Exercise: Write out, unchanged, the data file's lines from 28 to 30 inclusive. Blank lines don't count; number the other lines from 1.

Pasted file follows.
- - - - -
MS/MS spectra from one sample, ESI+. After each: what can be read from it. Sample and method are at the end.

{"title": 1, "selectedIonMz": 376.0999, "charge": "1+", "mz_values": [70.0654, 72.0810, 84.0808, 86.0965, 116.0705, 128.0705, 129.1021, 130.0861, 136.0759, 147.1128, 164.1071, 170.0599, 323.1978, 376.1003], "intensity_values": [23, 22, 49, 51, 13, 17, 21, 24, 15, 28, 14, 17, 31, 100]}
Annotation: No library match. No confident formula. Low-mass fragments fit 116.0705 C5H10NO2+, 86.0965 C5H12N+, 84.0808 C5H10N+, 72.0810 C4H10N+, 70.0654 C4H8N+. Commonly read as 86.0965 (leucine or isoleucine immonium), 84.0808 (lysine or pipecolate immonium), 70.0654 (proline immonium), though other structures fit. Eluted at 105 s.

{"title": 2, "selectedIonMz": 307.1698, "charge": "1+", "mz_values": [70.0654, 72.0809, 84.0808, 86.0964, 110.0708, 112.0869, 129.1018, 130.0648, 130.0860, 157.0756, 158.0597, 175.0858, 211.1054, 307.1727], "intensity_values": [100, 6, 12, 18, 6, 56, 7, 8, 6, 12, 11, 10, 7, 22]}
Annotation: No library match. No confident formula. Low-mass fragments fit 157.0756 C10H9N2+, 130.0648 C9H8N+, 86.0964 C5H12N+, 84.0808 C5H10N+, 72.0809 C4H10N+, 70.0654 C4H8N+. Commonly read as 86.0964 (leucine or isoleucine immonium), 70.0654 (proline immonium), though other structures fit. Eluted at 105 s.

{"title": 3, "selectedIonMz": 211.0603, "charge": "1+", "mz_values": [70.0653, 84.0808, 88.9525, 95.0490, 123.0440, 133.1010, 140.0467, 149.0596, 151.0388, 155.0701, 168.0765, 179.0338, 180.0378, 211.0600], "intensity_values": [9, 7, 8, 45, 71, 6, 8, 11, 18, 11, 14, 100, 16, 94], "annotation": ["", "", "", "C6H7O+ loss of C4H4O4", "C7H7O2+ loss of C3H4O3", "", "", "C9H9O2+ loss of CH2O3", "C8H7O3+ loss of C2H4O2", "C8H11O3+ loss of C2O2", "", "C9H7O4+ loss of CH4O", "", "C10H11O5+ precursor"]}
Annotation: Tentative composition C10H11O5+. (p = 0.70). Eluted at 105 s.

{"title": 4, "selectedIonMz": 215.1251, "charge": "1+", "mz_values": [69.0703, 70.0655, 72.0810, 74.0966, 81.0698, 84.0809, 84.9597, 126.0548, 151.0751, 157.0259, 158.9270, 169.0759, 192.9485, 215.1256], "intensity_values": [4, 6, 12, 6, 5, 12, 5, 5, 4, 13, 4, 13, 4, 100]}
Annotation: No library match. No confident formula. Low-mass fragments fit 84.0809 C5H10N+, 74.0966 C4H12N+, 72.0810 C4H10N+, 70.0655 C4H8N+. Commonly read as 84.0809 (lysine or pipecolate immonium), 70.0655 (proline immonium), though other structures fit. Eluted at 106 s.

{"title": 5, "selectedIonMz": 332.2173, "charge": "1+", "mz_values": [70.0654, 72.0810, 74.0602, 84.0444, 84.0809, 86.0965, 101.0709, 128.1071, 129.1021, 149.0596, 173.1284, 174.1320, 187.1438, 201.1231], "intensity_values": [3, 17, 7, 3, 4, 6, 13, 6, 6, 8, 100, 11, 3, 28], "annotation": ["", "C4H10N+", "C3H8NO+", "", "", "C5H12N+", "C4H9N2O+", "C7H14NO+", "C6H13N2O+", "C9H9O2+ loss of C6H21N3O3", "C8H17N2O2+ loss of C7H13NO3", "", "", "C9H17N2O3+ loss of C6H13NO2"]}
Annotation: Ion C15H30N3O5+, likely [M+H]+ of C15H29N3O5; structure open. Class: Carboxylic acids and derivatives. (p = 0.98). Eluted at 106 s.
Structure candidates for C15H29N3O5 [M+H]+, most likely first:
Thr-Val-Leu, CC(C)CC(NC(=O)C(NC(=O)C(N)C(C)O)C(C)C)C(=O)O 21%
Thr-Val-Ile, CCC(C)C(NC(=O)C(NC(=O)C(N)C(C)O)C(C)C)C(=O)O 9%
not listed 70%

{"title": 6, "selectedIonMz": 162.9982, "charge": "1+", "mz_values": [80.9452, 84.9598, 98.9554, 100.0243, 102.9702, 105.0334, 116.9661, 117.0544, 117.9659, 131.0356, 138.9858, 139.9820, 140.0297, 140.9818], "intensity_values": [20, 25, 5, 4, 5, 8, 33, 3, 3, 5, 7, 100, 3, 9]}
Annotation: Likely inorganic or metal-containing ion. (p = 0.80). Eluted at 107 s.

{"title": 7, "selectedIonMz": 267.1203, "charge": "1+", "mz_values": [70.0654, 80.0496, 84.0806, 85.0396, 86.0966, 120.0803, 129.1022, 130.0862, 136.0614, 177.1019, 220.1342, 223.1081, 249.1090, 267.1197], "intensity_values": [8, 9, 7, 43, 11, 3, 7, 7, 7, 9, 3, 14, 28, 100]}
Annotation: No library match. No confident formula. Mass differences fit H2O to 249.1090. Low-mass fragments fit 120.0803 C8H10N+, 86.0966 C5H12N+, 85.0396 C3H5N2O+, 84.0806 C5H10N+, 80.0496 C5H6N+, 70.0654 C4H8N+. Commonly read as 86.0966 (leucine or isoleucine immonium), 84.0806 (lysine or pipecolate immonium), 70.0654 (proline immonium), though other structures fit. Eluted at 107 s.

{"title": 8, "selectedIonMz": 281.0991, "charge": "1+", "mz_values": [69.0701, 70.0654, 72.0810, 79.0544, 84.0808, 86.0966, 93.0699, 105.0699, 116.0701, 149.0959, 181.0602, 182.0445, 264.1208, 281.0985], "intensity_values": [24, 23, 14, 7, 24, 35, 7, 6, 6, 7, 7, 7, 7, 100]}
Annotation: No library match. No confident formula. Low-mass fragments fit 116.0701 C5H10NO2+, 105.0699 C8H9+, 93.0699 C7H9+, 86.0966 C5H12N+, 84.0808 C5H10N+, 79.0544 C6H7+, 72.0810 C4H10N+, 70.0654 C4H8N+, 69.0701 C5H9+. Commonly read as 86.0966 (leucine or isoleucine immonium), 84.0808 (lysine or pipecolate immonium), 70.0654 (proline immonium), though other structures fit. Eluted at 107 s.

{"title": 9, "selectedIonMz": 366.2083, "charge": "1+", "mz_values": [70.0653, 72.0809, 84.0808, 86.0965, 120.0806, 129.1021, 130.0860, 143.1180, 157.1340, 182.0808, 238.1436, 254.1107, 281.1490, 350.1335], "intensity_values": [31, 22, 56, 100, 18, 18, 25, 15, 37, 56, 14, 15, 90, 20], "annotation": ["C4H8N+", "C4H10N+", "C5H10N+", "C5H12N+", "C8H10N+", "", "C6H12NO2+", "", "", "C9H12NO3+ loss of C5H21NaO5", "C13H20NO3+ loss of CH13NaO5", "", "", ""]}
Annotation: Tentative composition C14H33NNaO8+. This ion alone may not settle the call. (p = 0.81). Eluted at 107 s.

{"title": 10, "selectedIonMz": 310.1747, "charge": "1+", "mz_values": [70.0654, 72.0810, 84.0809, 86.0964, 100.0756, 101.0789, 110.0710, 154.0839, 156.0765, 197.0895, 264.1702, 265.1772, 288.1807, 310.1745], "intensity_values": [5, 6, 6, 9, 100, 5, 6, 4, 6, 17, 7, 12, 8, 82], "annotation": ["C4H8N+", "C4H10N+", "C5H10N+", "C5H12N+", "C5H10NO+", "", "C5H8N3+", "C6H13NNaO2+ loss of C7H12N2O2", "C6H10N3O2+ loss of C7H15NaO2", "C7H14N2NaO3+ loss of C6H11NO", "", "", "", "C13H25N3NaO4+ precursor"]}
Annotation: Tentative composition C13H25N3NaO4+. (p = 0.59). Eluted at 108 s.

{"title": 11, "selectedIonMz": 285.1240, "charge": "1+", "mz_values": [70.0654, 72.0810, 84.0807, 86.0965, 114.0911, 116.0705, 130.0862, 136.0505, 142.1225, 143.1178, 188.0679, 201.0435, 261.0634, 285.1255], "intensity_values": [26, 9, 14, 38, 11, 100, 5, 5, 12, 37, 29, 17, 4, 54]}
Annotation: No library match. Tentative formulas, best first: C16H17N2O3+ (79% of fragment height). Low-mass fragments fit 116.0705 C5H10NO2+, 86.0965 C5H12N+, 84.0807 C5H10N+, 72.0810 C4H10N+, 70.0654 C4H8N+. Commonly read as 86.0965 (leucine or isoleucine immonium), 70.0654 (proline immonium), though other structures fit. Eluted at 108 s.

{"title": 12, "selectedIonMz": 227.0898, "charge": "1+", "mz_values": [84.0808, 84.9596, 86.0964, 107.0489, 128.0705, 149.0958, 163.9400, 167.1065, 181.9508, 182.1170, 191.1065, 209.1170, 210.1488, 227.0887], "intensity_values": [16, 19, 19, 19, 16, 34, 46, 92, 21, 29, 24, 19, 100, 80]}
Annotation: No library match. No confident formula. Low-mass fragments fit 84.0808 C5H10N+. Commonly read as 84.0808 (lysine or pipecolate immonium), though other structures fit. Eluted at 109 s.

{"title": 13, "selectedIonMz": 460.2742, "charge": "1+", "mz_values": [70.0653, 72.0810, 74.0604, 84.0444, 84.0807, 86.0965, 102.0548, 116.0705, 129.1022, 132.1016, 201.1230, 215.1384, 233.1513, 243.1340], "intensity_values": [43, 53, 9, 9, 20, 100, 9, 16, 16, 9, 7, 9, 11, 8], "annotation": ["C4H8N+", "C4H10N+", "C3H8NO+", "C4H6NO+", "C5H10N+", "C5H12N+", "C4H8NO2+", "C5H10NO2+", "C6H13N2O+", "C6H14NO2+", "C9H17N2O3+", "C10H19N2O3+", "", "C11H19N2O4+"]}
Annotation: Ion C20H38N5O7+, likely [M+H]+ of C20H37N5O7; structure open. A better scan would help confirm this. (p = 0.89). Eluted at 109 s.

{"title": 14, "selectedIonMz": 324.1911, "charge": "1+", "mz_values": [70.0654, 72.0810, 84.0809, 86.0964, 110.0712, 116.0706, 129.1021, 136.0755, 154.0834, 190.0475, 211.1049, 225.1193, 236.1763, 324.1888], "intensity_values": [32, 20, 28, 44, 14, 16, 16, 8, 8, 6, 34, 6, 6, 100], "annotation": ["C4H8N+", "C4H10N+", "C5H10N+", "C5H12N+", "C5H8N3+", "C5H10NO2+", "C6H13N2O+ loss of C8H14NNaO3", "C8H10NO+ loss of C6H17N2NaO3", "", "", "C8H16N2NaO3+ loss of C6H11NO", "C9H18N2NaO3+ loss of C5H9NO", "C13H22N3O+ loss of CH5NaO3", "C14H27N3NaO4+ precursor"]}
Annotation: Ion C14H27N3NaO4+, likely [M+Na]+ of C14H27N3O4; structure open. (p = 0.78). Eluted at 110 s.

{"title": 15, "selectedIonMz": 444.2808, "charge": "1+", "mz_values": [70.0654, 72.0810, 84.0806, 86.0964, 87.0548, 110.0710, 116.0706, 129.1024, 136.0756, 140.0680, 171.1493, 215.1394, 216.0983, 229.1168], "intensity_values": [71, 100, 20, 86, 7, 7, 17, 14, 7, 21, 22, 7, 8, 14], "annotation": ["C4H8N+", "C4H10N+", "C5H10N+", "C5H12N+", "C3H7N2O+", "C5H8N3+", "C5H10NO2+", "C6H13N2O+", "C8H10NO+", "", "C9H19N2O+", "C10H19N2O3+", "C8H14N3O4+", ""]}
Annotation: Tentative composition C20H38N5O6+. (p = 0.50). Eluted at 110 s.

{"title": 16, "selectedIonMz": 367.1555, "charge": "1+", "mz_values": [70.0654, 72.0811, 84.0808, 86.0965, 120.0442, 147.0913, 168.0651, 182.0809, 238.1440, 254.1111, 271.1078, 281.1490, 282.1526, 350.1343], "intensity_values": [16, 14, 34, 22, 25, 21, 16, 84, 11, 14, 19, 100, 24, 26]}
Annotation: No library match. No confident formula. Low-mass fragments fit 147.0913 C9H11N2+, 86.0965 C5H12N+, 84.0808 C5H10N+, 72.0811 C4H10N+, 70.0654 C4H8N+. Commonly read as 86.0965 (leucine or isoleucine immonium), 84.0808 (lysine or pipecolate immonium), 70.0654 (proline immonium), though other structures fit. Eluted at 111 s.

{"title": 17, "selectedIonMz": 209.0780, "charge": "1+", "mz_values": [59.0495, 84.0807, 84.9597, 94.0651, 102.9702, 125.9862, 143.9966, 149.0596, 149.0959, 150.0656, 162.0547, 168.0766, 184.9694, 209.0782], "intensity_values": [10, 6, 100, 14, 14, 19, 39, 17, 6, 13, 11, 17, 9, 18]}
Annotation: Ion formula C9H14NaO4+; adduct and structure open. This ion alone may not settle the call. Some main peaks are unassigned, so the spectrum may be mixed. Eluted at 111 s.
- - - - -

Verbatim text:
{"title": 12, "selectedIonMz": 227.0898, "charge": "1+", "mz_values": [84.0808, 84.9596, 86.0964, 107.0489, 128.0705, 149.0958, 163.9400, 167.1065, 181.9508, 182.1170, 191.1065, 209.1170, 210.1488, 227.0887], "intensity_values": [16, 19, 19, 19, 16, 34, 46, 92, 21, 29, 24, 19, 100, 80]}
Annotation: No library match. No confident formula. Low-mass fragments fit 84.0808 C5H10N+. Commonly read as 84.0808 (lysine or pipecolate immonium), though other structures fit. Eluted at 109 s.

{"title": 13, "selectedIonMz": 460.2742, "charge": "1+", "mz_values": [70.0653, 72.0810, 74.0604, 84.0444, 84.0807, 86.0965, 102.0548, 116.0705, 129.1022, 132.1016, 201.1230, 215.1384, 233.1513, 243.1340], "intensity_values": [43, 53, 9, 9, 20, 100, 9, 16, 16, 9, 7, 9, 11, 8], "annotation": ["C4H8N+", "C4H10N+", "C3H8NO+", "C4H6NO+", "C5H10N+", "C5H12N+", "C4H8NO2+", "C5H10NO2+", "C6H13N2O+", "C6H14NO2+", "C9H17N2O3+", "C10H19N2O3+", "", "C11H19N2O4+"]}